I recently bought myself a LaMetric smart clock (whatever that means), and given that Christmas is nearing, it didn't take much work to create a Christmas countdown for the clock.

Except, of course, I didn't write tests and of course it was wrong.

Book nowModern Universal React with Next.js

Stop worrying about configuration, and complex codebases: Next.js makes SSR with React easy. Book your masterclass today.

Lesson 1: always test

I pushed the app out and happily viewed the number of days to Christmas, impressing my kids with my genius. Then Julie, my partners, asked me: is there really "39 days" to Christmas?

So I asked Google. Who replied saying there were 40 days. So I asked Alexa and she said it was 40 days too. Perhaps there was a bug in my code…

Without tests though, I had no idea who was right (but lets face it, it was me). My code included a "simple" date diff (using moment.js):

const xmas = moment([new Date().getYear() + 1900, 11, 25]);
const days = xmas.diff(moment(), 'days'); // looks legit…

Except there's a bug. Any time calculation in computing is doomed (I should have remembered). The particular bug here is that it's counting the whole number of days between the time now and Christmas at midnight.

Unless now happens to be midnight, the result of the code above will always be a fraction of a day out. I should have been comparing midnight today to Christmas at midnight. In moment, it looks like this:

const days = xmas.diff(moment().startOf('day'), 'days'); // 👍

Better. But even though it's fixed, there's still no tests there…

Lesson 2: there's always a bare minimum

If I'm working on an application that has a single purpose, like showing the number of days to Christmas, it's screaming to have at least one test that confirms that figure is right.

To be honest, most applications have a single highest function. Take JS Bin for instance, with all it's functionality, if there's only one thing that is tested, it has to be the most important feature: the ability to save. Otherwise everything else is second place.

So this is a lesson to me, but please also heed my warning: test the bare minimum!

Here's my test strategy from earlier this year if you're interested in the how.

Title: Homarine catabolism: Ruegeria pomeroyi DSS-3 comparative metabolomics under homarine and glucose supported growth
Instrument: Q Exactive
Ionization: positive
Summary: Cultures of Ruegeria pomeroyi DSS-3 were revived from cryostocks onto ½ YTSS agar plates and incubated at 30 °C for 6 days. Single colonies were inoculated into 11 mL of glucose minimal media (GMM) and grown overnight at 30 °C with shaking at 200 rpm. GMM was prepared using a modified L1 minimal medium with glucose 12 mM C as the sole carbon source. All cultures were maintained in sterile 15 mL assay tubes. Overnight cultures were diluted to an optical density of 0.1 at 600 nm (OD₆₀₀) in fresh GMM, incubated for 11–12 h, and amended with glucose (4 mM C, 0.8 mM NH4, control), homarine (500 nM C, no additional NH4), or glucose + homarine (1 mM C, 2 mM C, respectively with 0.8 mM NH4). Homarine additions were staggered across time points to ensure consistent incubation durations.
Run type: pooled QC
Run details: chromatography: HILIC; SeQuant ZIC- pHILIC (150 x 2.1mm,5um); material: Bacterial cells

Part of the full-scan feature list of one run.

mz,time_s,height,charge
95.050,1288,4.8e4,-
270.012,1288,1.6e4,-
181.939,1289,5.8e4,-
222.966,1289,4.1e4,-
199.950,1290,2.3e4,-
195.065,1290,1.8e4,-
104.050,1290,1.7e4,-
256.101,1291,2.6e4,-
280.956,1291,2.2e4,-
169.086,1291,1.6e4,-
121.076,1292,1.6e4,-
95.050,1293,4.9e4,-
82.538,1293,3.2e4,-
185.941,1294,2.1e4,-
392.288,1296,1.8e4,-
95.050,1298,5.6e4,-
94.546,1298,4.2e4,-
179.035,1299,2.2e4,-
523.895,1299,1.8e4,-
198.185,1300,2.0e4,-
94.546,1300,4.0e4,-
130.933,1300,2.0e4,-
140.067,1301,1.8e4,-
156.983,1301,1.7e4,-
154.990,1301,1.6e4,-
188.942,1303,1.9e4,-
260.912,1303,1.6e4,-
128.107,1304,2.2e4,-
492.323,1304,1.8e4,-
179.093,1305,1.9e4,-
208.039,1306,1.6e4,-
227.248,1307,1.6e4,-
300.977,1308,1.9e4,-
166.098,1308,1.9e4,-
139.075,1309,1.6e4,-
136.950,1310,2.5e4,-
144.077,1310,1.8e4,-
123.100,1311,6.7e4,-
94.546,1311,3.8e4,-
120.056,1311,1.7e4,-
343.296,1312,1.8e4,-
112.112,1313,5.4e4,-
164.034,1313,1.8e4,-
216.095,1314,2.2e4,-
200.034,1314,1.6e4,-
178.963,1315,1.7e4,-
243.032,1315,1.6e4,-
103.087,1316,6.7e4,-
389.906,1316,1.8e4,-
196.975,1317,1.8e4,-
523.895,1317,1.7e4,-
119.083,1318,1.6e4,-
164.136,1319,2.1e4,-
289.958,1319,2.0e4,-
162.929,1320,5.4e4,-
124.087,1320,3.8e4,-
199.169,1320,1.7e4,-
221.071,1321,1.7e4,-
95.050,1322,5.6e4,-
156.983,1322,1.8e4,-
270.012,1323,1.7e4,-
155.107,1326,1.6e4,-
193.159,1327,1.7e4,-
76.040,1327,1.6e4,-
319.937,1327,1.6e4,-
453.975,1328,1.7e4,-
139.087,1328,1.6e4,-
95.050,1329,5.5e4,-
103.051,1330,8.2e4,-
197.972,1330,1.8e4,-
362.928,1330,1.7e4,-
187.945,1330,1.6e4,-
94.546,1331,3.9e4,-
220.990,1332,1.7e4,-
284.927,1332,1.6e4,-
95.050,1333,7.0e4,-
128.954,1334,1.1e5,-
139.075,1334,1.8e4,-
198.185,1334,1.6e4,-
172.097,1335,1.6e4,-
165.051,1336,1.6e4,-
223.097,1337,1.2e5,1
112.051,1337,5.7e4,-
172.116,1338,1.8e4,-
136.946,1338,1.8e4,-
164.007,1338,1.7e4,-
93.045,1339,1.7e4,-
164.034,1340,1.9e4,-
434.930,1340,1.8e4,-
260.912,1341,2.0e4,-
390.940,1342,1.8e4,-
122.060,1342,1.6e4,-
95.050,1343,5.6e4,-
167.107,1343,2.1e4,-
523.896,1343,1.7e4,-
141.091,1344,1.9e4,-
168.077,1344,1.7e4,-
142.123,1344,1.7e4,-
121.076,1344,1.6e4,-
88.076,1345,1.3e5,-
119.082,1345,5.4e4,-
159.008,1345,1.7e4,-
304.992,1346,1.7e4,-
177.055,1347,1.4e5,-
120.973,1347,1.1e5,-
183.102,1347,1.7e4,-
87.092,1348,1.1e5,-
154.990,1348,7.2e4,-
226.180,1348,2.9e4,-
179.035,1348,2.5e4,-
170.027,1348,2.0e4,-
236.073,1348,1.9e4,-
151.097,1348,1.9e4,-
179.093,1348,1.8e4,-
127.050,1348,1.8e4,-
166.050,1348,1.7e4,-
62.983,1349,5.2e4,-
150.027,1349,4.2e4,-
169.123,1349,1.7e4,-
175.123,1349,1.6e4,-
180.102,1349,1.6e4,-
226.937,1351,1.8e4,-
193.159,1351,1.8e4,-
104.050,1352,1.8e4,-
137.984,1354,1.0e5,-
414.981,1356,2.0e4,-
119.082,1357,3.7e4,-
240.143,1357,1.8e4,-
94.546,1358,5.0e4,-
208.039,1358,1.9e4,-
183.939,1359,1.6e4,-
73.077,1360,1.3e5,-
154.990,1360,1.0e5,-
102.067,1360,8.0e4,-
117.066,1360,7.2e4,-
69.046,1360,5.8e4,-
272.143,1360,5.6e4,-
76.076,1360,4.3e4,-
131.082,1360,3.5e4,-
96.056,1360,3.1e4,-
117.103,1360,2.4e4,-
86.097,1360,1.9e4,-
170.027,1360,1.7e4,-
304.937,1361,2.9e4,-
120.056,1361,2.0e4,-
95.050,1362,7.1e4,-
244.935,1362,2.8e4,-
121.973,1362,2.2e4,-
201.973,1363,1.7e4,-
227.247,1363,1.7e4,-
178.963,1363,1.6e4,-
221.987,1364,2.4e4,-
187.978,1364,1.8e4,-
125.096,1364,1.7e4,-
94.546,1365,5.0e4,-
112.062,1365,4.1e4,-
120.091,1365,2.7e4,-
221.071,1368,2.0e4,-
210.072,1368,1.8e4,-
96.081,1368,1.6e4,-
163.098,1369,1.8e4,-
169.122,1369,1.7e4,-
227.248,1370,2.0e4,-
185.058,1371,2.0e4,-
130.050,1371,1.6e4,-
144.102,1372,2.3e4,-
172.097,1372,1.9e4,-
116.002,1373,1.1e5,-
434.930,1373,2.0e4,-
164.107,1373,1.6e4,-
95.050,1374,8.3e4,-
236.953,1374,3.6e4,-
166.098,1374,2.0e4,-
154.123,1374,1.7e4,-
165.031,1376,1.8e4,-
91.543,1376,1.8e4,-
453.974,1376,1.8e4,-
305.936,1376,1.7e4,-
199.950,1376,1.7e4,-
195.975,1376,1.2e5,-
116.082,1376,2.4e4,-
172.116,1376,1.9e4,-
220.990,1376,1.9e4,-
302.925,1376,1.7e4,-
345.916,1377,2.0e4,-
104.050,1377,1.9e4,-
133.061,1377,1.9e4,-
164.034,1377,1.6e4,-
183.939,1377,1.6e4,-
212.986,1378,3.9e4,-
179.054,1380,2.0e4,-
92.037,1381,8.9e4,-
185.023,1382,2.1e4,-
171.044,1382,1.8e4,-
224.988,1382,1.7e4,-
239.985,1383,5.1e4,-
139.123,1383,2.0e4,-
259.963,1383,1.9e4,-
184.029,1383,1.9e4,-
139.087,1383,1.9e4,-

Lesson 3: testing can lead the way to important questions

Okay, so, we now know that I should have tested up front. But now that I have my first test in place, it prompts me to think more critically about my software and the conditions it runs in.

Typically (for me), when I write unit tests, I'll include expected values and erroneous values (like what happens if the date is Christmas day, or the day after). In doing so, it prompts me to think about different environments the software runs in, and whether there's factors I haven't considered.

Tests allow me to emulate those factors (in some cases). I saw a tweet with my Christmas countdown app in it's glory being used by someone in Switzerland:

Testing my new gadget

…which immediately leads me to ask the question: what time zone is my code running in?

The LaMetric device will make an API call to my countdown service but the service has no idea what country the user is in. I'm using a machine that has the system clock set to UTC, which happens to be fine for me, and likely most European countries won't notice, but if anyone from San Francisco uses my clock, at 4pm on Christmas Eve, they'll see the clock change to say "0 days!" and they'll see Santa instead of the flashing tree.

The lesson: always include, at least, a test.

The secondary lesson: never work with animals, children or time!

Want more?

Posts, web development learnings & insights, exclusive workshop and training discounts and more, direct to your inbox.

I won't send you any spam, and you can unsubscribe at any time. Powered by ConvertKit